This guest post was provided by Debt MD ®, a free service that connects consumers with the professional help they need to become debt-free. Debt MD aims to make the path to financial freedom as quick, simple, and stress-free as possible. A good credit score is becoming more important. A good credit score illustrates to lenders that you are a responsible borrower. There are three major credit bureaus that report on your credit history and determine your credit score.  The higher your credit score, the more you’ve established yourself as a responsible borrower. The higher your credit score the more likely it will be to receive favorable interest rates and loan terms.   Did you know credit scores can be requested from other organizations outside of the financial industry? Credit scores not only illustrate responsibility as a borrower but provide a snapshot of how you handle finances. When you want to establish services like a phone, utilities, insurance, or even rent an apartment, providers look at your credit score. This allows them to choose whether they should allow you to obtain their service or not. Even employers are now looking at credit reports prior to hiring someone.  

Who Determines a Credit Score? 

What’s a three-digit number that can either make or break your financial deal? Yes, you got it right, it’s your credit score! There are several different types of credit scores generated using your credit report. So, in simplicity, you determine your credit score, since you control how you utilize your credit and finances.   A credit report is just that a report on your credit history. It includes details regarding credit card payments, loan payments, and the status of each. Your Credit Score is then calculated using your credit report. Most commonly used is the FICO® score developed by the Fair Isaac Corporation.  

What Makes Up a Credit Score?

  The FICO® Score is the most widely used credit scoring model. In fact, according to Fair Isaac Corporation FICO® Scores are used in 90% of United States credit lending decisions. FICO® Scores are calculated using five main parts of your credit report. The FICO® Score utilizes amounts owed, new credit, length of credit history, payment, history, and credit mix to calculate your personal score.  Each category represents a percentage as illustrated on the chart below, to create your full FICO® Score.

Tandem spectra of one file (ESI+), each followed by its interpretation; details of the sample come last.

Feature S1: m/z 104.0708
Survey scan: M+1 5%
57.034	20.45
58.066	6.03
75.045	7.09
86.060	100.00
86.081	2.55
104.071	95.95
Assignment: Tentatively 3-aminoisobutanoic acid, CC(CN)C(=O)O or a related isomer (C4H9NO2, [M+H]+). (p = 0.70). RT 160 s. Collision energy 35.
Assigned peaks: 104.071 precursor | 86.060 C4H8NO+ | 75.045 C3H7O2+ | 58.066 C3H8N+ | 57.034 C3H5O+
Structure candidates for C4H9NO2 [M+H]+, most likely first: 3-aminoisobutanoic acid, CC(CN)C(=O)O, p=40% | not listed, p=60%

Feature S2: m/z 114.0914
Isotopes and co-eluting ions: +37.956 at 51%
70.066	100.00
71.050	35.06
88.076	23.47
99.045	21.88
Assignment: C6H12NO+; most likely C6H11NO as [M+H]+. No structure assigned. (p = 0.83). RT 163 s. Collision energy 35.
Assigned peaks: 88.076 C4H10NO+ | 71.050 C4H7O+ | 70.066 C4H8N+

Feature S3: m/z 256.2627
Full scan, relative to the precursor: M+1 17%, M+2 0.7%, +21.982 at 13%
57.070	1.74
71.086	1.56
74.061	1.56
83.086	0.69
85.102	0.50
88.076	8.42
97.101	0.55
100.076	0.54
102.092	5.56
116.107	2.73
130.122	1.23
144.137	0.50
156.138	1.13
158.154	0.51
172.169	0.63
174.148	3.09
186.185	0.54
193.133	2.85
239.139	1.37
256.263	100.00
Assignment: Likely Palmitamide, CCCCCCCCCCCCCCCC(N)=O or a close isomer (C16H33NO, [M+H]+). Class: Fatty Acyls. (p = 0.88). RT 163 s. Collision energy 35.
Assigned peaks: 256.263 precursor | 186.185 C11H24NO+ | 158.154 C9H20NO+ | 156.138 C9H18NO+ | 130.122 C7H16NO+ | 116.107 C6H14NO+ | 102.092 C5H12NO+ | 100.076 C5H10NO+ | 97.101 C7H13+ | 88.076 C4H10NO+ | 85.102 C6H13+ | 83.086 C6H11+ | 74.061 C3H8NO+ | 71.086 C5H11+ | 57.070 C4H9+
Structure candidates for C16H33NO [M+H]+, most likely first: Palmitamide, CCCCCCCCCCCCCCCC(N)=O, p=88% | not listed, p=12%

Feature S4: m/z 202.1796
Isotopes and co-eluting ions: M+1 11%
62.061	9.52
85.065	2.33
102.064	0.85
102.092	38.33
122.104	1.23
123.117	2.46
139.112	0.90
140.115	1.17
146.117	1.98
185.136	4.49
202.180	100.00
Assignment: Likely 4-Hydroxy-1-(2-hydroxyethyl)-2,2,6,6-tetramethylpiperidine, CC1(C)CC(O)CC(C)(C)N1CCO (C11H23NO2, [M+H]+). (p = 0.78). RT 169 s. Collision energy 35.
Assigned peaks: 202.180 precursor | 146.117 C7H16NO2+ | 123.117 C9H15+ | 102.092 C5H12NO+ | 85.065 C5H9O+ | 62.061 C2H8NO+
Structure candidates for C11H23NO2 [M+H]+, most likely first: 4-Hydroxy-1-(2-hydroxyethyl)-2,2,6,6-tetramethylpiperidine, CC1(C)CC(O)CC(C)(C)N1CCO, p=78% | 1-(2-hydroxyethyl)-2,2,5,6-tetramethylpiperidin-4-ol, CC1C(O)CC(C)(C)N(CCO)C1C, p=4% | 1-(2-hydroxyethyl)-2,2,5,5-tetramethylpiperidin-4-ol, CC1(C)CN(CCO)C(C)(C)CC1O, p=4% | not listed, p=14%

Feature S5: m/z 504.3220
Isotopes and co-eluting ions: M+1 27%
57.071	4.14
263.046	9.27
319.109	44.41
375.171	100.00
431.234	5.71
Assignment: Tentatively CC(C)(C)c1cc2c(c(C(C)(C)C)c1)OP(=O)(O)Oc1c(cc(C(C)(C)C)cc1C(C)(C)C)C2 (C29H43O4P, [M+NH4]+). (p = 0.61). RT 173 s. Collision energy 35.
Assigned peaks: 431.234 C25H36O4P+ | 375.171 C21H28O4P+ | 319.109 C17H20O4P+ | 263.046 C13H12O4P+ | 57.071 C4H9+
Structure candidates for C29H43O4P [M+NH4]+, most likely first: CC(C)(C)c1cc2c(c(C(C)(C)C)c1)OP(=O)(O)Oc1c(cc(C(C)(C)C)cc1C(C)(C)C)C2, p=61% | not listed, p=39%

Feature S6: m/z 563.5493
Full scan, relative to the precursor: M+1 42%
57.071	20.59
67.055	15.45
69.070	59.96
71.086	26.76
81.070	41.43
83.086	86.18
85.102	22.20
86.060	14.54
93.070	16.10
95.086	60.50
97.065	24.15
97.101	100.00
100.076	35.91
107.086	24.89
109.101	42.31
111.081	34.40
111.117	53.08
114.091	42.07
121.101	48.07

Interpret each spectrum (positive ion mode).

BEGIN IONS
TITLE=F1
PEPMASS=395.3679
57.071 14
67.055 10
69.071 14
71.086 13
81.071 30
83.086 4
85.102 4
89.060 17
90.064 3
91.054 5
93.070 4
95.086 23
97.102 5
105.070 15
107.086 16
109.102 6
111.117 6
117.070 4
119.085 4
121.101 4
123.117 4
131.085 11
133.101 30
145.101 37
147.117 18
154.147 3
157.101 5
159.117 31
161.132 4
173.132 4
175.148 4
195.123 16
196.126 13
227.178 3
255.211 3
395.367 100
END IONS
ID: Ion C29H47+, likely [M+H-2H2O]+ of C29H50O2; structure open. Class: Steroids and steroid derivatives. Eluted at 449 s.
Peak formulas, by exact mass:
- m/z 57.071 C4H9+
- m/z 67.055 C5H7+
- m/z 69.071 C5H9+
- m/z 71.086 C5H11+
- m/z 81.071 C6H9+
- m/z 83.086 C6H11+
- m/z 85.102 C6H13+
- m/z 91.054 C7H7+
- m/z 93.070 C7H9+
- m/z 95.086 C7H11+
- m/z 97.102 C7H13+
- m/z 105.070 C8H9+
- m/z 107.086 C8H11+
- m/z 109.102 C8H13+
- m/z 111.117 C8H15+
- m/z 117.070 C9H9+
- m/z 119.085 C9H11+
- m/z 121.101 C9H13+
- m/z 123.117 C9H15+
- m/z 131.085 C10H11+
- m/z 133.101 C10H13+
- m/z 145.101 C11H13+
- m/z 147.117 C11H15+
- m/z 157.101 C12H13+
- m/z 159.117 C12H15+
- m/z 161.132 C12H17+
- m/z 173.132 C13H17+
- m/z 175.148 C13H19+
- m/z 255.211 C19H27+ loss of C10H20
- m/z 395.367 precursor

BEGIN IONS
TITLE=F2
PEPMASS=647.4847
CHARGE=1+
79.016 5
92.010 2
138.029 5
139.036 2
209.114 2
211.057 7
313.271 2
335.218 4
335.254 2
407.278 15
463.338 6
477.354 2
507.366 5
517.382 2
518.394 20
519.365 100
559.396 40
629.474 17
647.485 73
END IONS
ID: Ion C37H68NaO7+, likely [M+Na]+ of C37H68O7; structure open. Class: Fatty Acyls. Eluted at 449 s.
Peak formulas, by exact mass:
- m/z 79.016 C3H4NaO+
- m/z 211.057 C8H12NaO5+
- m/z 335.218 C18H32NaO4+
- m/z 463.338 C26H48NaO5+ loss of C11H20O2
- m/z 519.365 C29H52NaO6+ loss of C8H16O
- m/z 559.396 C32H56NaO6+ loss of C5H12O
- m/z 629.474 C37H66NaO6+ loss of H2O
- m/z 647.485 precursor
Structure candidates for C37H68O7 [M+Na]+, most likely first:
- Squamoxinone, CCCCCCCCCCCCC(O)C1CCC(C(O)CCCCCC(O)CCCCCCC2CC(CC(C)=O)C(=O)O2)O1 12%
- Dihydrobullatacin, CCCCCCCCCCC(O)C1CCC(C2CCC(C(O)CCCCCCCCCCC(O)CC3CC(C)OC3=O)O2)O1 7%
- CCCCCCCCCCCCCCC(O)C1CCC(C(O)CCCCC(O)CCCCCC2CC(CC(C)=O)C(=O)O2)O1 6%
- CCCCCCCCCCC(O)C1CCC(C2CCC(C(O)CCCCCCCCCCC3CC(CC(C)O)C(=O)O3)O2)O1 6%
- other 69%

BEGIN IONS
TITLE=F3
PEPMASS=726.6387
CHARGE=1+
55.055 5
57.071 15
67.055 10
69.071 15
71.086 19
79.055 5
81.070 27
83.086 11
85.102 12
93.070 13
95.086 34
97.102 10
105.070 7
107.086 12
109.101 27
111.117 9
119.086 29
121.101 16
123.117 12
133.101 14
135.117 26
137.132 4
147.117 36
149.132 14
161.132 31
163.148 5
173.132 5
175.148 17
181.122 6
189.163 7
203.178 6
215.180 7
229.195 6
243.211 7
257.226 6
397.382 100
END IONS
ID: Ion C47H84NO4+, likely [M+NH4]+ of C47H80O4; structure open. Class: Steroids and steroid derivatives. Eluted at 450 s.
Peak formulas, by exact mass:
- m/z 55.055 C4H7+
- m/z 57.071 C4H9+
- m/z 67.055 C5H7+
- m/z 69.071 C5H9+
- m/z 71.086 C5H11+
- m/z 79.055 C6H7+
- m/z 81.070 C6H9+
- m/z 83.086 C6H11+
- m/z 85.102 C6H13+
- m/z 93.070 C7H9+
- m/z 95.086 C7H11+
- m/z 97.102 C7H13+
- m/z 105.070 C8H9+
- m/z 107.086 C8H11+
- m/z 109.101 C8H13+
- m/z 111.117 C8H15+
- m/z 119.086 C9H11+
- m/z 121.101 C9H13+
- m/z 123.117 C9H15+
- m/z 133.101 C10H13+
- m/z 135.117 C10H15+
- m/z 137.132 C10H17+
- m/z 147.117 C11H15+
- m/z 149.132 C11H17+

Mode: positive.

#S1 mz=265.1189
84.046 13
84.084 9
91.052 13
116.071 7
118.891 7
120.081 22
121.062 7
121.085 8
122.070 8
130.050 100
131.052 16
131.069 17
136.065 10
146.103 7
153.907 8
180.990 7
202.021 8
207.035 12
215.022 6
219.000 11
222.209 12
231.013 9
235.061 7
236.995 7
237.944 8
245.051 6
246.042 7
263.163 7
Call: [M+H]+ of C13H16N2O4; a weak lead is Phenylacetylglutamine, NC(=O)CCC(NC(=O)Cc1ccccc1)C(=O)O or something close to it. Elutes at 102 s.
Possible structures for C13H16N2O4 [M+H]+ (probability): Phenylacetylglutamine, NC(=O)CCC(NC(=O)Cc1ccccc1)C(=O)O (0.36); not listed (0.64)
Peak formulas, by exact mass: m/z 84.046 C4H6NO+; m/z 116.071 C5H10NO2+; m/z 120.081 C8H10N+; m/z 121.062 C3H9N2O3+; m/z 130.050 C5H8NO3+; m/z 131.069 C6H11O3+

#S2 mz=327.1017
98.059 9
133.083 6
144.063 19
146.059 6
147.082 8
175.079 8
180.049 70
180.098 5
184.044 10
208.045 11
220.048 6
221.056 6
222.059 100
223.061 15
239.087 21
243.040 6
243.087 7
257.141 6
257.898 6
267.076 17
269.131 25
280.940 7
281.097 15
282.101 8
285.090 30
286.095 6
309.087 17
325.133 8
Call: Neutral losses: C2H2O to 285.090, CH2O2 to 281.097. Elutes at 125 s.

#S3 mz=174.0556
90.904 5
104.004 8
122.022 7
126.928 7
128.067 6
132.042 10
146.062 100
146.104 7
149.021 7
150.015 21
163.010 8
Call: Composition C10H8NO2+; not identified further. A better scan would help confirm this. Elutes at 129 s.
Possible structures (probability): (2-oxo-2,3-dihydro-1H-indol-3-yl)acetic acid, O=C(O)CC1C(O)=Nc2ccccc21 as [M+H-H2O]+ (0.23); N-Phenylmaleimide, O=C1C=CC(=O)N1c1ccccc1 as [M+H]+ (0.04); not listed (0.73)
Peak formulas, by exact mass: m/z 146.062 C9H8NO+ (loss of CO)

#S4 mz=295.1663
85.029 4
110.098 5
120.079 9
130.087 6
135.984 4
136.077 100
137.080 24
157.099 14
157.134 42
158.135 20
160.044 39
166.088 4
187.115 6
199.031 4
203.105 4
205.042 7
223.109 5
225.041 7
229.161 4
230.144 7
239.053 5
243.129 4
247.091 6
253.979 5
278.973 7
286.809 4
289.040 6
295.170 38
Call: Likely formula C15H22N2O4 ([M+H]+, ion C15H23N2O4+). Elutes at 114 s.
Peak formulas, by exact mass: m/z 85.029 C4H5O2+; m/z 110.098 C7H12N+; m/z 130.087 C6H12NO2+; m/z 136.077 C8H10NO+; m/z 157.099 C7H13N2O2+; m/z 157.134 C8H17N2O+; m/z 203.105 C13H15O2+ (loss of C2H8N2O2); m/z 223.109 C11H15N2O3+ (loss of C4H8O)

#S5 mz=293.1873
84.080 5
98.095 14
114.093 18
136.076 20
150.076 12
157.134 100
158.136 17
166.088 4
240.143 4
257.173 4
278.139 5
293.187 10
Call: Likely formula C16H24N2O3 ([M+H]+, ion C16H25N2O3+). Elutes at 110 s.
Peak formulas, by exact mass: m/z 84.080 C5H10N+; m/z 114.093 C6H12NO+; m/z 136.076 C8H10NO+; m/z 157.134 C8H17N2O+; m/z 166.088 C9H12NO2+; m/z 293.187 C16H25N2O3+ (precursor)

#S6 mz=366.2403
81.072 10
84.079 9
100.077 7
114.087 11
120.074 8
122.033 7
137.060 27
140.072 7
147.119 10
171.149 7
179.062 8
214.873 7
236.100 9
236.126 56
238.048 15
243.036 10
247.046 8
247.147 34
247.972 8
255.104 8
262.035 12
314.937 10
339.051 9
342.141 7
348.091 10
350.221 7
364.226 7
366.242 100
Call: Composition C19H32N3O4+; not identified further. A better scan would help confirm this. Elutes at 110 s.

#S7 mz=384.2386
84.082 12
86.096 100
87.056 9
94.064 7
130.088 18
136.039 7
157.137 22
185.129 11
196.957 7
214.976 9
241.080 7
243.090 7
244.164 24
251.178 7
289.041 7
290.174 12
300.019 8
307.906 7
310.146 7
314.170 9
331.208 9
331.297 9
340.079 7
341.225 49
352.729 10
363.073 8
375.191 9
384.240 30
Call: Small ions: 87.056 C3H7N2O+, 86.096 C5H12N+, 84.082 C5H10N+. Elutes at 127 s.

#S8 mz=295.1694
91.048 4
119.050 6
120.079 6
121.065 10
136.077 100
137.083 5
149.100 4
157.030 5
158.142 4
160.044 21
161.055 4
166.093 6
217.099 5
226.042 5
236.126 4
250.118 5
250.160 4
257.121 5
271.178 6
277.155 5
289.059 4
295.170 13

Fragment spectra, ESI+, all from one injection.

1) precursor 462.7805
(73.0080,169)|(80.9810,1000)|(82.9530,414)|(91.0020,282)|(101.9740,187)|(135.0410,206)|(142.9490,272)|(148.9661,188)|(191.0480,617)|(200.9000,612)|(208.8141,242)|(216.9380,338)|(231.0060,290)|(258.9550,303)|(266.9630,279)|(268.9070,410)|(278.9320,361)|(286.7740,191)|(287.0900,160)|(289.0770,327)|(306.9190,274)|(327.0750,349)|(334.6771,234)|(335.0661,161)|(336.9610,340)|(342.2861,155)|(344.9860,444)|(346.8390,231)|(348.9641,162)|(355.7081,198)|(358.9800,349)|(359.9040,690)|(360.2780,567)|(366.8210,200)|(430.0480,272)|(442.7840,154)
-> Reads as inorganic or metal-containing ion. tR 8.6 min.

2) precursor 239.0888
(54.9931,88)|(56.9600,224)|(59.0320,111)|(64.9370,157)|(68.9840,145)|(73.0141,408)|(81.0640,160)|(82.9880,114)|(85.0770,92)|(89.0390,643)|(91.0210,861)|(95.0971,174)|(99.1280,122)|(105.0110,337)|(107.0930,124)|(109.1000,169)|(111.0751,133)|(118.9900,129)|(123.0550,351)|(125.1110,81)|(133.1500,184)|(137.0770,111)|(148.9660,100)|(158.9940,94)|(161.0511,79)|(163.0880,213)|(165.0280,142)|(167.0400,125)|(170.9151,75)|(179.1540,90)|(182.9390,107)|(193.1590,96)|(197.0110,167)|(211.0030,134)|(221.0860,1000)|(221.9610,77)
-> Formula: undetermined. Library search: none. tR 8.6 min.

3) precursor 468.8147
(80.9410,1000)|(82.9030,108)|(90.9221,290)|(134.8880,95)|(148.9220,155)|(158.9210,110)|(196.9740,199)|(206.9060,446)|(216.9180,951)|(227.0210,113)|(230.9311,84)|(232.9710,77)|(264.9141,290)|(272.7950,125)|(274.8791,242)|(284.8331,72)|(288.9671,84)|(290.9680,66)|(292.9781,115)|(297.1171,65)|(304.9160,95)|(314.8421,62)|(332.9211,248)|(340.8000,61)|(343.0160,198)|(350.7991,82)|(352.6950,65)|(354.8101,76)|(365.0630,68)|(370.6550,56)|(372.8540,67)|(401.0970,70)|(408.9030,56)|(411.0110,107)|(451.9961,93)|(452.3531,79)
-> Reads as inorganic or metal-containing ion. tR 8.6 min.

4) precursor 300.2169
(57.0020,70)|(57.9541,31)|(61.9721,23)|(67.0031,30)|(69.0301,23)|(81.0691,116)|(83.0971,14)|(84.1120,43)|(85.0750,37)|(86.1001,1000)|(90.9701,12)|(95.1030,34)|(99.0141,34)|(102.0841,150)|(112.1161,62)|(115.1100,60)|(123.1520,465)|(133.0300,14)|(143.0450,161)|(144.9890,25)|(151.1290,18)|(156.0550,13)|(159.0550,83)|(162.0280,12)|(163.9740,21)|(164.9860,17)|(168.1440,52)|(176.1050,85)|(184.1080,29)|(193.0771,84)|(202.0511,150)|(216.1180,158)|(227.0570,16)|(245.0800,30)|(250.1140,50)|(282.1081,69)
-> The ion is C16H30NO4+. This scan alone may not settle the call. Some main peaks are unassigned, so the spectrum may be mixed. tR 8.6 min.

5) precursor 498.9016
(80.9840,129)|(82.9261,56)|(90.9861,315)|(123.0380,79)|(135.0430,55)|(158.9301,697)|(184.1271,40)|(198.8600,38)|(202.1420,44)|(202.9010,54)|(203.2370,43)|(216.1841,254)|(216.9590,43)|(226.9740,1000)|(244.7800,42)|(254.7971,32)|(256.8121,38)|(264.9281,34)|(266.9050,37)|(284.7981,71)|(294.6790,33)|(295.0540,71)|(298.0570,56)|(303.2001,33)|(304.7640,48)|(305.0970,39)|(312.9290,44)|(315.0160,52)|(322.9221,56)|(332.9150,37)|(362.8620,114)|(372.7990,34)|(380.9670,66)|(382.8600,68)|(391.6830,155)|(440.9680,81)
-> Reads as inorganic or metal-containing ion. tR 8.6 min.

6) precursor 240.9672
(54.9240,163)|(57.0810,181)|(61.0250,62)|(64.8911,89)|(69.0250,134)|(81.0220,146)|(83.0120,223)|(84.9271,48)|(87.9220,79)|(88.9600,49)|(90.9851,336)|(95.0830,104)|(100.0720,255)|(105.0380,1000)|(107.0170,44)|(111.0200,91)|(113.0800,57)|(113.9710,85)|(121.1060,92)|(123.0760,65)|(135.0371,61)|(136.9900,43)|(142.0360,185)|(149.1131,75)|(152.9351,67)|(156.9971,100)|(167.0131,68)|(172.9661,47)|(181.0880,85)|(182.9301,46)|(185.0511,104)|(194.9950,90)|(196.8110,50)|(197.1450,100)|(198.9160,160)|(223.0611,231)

What’s a Good Credit Score?

  We now know what a credit score is, what attributes to it, and the main type of credit score used throughout the lending industry, but what is a “good” credit score? Generally, FICO® Scores range from 300 to 850.   Here is a look at the FICO® Score ranges and their equivalent rating.  

Credit Score Range: Rating

300 to 579: Very Poor 580 to 669: Fair 670 to 739: Good 740 to 799: Very Good 800 to 850: Exceptional   It is important to note that a “good” credit score cut-off will vary depending on the type of financial institution that you are dealing with. For instance, if you are applying for a mortgage loan, to qualify your score typically must fall between 700 and 759. To qualify for an auto loan your score would ideally be above 740, and to get the best rewards credit card you typically should have a score of 720. If you’re looking to refinance student loan debt you’ll likely be required to have a 650 credit score or higher.   It’s important to recognize that lenders do not solely base their decision on credit scores. In addition to your credit score, lenders may look at your credit history, debt-to-income ratio, assets, and liabilities to determine if you’re a good risk or not. The higher your credit score the better, as it illustrates your reliability as a borrower hence presenting a lower risk to the organization. When a person has a higher credit score they likely will be presented better borrowing options due to their credit history.  

How To Find Your Credit Score?

Checking your annual credit report regularly is one of the most important habits to develop. This is especially true if you want to improve your credit score. By verifying your credit record, you’ll be able to check for errors and discrepancies and dispute them when applicable.   Checking your credit reports will also help you to recognize signs of identity theft, which is becoming more prevalent. You can get your credit report at no cost once every 12 months from each of the three widely recognized credit bureaus (Equifax ®, Experian ® and TransUnion ®) from AnnualCreditReport.com.  

7 Money Mistakes to Avoid

  NOTICE: Third Party Web Sites Education Loan Finance by SouthEast Bank is not responsible for and has no control over the subject matter, content, information, or graphics of the websites that have links here. The portal and news features are being provided by an outside source – The bank is not responsible for the content. Please contact us with any concerns or comments.